On Friday, 14 December 2018, Kepler Cheuvreux held their annual IR summit in Paris. Around 300 IR professionals had signed up to the conference representing companies from most of Europe, but as usual with the majority from France and Germany. Traditionally, Kepler Cheuvreux also invites the European IR associations and more than 20 societies are supporting the event though not all are there – so DIRF alone represented the Nordic countries and companies.
The topics covered are the ones considered of most importance to the IROs to help investor relations to get a clearer understanding of the current market environment whether on regulation, various asset management issues, sustainability, macro economy and the strategic frame for 2019. In the following you can read the key take-aways from the session regarding the macroeconomic analysis and trends.
The strategic frame: End of an era
Christopher Potts, Managing Director, Head of Economics & Strategy Research, Kepler Cheuvreux
The global economy at the end of 2018 and outlook 2019
If you don’t lose money now, you’re a hero! Overall trend is negative for stock markets in 2019 so the investment advice is to go long. Company valuations will go further down and there will be less profits and lower P/E. The present market turbulence will last approximately two years.
This development is caused by the fact that the financial world is in trouble, and the global market economy has turned negative. 2018 has been a fiasco of conventional thinking, and now big change is happening as we are at the end of an era. Historically, this happens every 15-20 years when such radical change occurs.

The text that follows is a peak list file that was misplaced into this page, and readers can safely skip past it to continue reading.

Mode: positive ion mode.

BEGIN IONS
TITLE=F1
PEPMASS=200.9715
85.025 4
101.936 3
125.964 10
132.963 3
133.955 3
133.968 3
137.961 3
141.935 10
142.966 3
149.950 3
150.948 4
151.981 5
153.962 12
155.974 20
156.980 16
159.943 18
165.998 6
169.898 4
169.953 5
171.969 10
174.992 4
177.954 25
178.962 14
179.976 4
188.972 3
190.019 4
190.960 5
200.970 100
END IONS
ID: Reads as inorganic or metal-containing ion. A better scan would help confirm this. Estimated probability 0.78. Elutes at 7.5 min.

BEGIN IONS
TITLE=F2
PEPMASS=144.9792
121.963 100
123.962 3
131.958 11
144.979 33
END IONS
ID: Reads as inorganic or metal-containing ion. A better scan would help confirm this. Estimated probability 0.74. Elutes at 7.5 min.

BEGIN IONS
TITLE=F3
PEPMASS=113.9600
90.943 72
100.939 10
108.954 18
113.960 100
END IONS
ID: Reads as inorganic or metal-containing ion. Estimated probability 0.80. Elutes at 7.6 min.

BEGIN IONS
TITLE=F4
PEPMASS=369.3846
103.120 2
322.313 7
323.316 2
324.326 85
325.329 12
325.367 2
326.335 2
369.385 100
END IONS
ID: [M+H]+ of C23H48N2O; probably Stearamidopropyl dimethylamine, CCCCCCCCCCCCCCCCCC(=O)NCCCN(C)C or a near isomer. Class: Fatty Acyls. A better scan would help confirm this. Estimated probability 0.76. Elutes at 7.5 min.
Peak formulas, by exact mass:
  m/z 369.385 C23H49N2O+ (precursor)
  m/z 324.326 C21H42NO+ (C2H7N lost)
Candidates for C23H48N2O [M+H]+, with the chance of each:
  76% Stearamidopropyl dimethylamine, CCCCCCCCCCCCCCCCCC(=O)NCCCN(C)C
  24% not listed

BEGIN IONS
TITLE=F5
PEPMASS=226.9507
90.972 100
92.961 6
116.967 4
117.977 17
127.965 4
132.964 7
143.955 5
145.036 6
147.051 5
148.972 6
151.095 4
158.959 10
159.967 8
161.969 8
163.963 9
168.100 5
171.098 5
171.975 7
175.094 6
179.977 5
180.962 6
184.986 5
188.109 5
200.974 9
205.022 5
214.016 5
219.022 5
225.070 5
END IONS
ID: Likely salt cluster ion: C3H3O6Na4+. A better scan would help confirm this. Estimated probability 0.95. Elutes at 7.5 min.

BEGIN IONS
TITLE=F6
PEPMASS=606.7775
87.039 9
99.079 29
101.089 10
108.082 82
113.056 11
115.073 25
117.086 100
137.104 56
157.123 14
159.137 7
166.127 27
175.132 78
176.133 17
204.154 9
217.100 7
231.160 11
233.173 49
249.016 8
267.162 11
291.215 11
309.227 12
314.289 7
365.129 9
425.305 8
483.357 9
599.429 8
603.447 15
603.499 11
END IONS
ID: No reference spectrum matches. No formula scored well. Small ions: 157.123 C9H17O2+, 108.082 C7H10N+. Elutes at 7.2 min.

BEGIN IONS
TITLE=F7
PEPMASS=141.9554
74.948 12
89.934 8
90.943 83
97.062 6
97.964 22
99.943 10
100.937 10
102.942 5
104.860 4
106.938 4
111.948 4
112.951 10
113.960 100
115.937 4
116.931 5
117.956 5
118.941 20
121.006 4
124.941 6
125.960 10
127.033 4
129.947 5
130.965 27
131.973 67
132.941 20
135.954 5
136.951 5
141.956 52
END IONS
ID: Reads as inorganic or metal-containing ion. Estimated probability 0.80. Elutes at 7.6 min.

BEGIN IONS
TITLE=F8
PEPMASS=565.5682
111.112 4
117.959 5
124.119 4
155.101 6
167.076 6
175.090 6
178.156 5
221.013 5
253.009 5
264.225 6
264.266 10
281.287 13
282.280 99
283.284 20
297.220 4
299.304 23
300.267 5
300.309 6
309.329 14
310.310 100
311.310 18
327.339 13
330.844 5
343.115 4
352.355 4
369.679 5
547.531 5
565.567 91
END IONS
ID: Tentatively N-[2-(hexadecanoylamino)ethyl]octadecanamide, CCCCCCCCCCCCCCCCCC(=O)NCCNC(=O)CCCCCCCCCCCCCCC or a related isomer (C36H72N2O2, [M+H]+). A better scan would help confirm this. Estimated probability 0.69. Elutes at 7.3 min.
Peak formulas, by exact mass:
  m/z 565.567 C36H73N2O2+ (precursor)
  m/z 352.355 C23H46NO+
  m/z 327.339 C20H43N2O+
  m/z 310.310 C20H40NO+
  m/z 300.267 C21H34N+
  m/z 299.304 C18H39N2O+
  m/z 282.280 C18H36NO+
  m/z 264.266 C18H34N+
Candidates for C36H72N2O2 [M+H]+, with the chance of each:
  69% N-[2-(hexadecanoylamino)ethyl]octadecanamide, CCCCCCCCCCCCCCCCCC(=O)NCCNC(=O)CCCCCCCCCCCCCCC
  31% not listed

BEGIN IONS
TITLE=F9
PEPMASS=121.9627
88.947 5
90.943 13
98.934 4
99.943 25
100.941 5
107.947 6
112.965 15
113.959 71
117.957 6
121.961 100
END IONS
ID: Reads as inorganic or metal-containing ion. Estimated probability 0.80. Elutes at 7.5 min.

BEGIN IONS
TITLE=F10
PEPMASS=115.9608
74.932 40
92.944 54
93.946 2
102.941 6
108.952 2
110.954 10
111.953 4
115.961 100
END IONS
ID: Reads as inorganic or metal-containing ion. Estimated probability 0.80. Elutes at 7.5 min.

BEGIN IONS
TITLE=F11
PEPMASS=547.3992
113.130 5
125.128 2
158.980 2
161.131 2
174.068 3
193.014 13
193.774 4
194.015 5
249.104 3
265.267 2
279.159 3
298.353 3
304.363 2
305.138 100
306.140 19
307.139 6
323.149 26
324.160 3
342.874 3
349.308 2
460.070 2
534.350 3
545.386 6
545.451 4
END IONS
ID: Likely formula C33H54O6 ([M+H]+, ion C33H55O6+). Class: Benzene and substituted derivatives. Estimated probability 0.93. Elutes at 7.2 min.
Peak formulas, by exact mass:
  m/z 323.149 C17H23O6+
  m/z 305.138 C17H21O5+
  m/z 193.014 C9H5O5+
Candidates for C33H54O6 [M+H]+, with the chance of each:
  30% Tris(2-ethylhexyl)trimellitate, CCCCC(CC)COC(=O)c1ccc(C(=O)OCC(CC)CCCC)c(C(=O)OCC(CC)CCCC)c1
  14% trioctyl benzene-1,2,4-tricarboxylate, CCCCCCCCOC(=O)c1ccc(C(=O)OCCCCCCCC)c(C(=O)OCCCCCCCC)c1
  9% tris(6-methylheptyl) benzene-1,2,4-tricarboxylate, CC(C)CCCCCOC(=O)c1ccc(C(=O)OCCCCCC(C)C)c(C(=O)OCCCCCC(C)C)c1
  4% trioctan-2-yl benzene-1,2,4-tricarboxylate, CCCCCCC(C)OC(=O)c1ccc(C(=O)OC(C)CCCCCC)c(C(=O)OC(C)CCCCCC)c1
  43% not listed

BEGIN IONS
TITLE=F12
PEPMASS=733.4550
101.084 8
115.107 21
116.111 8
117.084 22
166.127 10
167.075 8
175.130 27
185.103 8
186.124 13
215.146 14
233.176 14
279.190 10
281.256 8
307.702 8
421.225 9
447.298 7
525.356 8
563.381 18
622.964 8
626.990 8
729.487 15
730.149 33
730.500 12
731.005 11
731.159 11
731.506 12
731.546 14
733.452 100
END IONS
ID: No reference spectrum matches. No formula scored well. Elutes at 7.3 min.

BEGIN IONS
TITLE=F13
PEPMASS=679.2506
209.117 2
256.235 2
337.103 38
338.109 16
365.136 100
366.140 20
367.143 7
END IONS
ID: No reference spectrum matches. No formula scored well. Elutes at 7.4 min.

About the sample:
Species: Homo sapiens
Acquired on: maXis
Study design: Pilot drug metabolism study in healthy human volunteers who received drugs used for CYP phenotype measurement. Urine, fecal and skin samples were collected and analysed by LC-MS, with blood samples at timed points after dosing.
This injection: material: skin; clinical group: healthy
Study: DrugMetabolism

A new direction is ongoing and what we will see is humans being replaced by machines. This means that you must have a plan of where you are going. Growth is not the only thing that matters; it is also to focus on getting stability.
The good news is that it is not a repetition of the 2008 financial crisis – such a crisis only occurs once in a lifetime. But governments and central banks are changing direction and we are struggling with some of its consequences such as,
- Transfer of debt into government and public sector
- Bankruptcy of financial sector was generally avoided, but the banking sector was not ‘cleaned up’
- Inflation of all imaginable assets like real estate and stock markets due to the pushdown of the price of debt through quantitative easing.
Consequences on economies NOW
- Central banks will put a stop to quantitative easing and raise interest rates (taking away the drugs!)
- Asset prices are going down
- New thinking among none-Western countries especially China as Western economies are declining – but is the USA going to accept their decline?
- Trend towards a stop to open, liberal economies and open markets
- Change in the global, economic cycle of product invention in Western countries, production in China/Asia and product sale globally
- Bear market equals disruption and we will see new patterns and behavior.
Political consequences influencing economies
- The new political thinking points in the direction of more authoritarian rule, less trade, less investment
- No more financial austerity – people have had enough (said in Paris during ‘Les vestes jaunes’ demonstrations)
- The ECB has stopped their quantitative easing and put an end to liberal consensus
- Everything has gone up in value except inflation. People are voting for change, but our enemy is deflation.
- Fight for more financial equality especially by the young generation
How to fix it?
- Change to growth with a bit of inflation (2-3%) – like we did in the 50’ies and 60’ies
- Take the pressure off the labour force with higher wages and salaries
We will see a global anti-liberal wave and a move towards a fight against inequality which will lead to a few years of disturbance. Such developments have occurred several times in recent history – and we will overcome it – even if the Western economies may not continue to be in the driver’s seat in future.